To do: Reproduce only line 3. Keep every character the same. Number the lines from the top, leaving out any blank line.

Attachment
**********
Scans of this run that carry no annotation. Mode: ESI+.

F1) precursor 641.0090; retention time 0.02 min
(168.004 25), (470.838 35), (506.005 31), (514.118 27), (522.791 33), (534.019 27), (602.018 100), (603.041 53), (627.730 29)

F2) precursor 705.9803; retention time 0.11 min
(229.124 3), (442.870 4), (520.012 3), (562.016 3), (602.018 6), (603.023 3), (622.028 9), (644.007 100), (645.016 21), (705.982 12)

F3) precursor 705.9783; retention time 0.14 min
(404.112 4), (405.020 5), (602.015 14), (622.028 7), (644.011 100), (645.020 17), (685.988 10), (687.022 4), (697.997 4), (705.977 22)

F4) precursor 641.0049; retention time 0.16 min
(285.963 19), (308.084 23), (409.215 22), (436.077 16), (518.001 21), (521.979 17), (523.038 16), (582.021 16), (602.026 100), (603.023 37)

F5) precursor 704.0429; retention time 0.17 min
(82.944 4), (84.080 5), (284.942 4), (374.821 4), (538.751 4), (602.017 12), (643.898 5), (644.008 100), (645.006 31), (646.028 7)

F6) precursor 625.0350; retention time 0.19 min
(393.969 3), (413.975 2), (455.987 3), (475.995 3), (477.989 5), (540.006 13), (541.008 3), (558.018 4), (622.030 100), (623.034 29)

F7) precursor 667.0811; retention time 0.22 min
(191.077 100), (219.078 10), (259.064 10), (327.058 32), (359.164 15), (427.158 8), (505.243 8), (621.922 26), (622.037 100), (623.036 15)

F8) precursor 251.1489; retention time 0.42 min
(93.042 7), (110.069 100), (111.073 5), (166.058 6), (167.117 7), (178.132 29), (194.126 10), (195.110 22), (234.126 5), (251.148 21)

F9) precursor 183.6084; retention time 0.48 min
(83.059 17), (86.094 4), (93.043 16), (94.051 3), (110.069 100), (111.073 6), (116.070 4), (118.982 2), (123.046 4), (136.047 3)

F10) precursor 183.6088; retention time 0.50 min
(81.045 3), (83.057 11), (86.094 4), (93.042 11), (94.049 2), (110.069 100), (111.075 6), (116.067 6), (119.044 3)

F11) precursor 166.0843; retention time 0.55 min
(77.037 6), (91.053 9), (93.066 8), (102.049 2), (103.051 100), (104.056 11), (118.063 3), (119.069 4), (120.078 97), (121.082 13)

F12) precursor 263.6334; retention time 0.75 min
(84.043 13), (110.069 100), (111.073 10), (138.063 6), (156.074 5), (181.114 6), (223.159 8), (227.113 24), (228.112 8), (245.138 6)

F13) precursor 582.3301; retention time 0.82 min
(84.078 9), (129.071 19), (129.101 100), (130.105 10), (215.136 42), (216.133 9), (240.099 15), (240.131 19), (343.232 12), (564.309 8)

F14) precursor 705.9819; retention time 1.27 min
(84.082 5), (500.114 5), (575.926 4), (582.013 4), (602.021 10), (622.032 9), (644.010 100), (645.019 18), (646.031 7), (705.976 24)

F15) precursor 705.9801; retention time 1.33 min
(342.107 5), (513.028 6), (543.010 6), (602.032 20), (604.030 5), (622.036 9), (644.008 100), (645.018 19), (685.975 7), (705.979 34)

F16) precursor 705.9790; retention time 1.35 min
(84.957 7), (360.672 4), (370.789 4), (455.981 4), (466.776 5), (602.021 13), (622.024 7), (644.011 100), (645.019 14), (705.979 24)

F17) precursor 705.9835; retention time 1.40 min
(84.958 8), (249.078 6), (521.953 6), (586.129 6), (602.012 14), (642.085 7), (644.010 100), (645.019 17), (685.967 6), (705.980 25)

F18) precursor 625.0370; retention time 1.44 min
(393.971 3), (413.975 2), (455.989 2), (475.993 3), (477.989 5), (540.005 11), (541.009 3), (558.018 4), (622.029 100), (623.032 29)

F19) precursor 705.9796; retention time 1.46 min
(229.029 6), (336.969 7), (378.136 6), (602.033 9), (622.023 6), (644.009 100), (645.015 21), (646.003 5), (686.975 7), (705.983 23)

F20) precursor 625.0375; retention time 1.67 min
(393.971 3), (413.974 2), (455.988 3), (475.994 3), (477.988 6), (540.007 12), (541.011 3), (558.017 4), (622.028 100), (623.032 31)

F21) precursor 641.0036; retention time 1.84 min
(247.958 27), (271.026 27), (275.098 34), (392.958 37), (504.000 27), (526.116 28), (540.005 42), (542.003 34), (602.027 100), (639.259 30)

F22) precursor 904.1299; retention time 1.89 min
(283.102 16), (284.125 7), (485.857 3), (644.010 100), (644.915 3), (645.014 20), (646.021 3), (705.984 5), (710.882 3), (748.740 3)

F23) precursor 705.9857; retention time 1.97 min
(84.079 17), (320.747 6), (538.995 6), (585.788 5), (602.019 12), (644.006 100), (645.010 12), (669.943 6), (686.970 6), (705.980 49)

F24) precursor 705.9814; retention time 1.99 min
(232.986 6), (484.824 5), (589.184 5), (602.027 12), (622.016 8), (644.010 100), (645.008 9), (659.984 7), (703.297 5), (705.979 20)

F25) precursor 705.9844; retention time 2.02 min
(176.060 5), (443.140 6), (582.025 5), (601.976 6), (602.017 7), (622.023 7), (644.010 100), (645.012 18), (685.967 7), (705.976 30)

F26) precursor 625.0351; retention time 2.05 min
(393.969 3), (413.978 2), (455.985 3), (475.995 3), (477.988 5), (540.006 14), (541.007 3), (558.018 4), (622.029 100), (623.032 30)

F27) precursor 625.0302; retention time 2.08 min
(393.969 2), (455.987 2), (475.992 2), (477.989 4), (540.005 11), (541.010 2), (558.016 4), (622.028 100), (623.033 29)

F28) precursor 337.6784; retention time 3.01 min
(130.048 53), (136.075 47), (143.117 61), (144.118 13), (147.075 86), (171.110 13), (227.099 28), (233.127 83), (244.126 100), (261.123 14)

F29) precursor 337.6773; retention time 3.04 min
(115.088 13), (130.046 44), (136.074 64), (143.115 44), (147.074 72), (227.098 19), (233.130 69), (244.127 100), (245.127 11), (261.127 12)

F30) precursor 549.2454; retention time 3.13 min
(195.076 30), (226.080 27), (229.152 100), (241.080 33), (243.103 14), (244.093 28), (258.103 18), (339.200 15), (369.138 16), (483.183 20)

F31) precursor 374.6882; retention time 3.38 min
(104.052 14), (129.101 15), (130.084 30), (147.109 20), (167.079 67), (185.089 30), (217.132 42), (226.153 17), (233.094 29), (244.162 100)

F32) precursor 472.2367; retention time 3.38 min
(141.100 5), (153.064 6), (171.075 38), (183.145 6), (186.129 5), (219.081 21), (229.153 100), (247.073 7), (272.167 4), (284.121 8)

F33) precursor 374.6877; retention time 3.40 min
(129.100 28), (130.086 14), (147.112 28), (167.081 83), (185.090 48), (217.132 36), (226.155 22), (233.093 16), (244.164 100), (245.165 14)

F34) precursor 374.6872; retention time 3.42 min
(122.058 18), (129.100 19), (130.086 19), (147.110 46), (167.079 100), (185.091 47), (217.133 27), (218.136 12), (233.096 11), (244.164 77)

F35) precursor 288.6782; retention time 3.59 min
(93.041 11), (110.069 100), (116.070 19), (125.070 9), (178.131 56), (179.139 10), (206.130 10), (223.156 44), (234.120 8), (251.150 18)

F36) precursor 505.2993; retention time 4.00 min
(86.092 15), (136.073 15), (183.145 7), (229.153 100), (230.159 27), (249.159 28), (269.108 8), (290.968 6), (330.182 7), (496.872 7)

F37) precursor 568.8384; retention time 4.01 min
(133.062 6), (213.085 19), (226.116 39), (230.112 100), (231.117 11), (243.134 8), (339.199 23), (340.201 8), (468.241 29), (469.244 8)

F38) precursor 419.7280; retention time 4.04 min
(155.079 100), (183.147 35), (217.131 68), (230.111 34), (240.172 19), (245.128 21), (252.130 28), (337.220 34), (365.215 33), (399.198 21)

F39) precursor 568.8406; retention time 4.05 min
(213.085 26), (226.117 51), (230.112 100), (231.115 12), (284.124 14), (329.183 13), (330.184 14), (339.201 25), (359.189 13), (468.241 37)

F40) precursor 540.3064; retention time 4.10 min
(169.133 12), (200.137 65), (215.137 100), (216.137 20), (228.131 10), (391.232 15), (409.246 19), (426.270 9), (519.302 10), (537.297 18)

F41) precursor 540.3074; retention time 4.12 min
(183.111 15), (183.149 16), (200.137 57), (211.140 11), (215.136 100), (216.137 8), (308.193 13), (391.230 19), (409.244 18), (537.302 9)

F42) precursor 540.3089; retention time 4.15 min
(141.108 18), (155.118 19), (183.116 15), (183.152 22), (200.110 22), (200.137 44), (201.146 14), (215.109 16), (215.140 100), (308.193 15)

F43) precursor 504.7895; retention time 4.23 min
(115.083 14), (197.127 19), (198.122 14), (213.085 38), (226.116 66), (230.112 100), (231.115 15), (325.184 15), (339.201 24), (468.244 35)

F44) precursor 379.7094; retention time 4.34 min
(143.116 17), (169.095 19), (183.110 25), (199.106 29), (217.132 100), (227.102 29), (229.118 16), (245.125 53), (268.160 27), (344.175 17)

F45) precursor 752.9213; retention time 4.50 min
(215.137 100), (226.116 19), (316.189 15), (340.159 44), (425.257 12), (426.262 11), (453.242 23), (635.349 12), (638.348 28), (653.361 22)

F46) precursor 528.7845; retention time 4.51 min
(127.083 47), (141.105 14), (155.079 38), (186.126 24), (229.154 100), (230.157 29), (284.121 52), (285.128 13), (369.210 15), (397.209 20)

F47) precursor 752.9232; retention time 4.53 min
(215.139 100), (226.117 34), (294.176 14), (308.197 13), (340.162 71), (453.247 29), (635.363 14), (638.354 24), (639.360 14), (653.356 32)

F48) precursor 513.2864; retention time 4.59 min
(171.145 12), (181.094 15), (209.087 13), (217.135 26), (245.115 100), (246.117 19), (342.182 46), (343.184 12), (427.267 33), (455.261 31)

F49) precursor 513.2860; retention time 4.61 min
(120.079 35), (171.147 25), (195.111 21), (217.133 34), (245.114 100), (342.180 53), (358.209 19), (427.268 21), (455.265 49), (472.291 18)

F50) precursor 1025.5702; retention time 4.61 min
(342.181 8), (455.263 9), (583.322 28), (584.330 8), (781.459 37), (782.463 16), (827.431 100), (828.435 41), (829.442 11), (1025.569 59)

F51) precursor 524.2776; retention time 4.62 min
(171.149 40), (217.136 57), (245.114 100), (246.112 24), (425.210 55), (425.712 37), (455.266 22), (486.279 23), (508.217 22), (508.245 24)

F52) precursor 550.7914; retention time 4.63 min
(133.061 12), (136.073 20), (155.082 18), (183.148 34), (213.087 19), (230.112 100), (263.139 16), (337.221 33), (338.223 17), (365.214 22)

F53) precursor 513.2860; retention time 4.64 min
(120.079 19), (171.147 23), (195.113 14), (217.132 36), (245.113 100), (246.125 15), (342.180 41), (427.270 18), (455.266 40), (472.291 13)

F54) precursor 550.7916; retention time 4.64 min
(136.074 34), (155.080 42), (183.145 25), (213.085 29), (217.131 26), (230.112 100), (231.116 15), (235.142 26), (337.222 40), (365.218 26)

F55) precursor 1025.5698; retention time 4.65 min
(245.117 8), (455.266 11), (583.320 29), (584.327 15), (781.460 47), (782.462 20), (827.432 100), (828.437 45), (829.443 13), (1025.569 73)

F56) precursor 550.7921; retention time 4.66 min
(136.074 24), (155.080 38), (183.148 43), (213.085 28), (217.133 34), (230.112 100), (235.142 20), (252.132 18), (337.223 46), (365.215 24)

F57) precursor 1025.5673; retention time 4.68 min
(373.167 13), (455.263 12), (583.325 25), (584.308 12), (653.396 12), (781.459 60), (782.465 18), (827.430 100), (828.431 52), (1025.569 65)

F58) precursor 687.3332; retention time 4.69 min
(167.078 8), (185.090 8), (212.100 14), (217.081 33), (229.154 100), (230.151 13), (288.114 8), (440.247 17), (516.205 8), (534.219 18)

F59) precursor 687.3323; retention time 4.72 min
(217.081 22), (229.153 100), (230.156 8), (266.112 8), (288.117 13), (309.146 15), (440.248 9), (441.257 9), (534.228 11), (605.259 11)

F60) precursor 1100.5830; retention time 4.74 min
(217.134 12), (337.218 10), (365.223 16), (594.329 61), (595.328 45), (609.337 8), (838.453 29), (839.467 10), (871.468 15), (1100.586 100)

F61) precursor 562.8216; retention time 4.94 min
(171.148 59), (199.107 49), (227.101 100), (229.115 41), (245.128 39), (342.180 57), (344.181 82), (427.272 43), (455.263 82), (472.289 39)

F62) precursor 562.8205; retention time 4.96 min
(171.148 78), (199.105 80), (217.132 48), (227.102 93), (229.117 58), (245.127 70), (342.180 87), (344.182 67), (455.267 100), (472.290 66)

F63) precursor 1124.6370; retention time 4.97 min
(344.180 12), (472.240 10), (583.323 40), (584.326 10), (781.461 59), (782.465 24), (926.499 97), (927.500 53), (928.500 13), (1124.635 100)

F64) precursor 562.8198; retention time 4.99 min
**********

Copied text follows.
(168.004 25), (470.838 35), (506.005 31), (514.118 27), (522.791 33), (534.019 27), (602.018 100), (603.041 53), (627.730 29)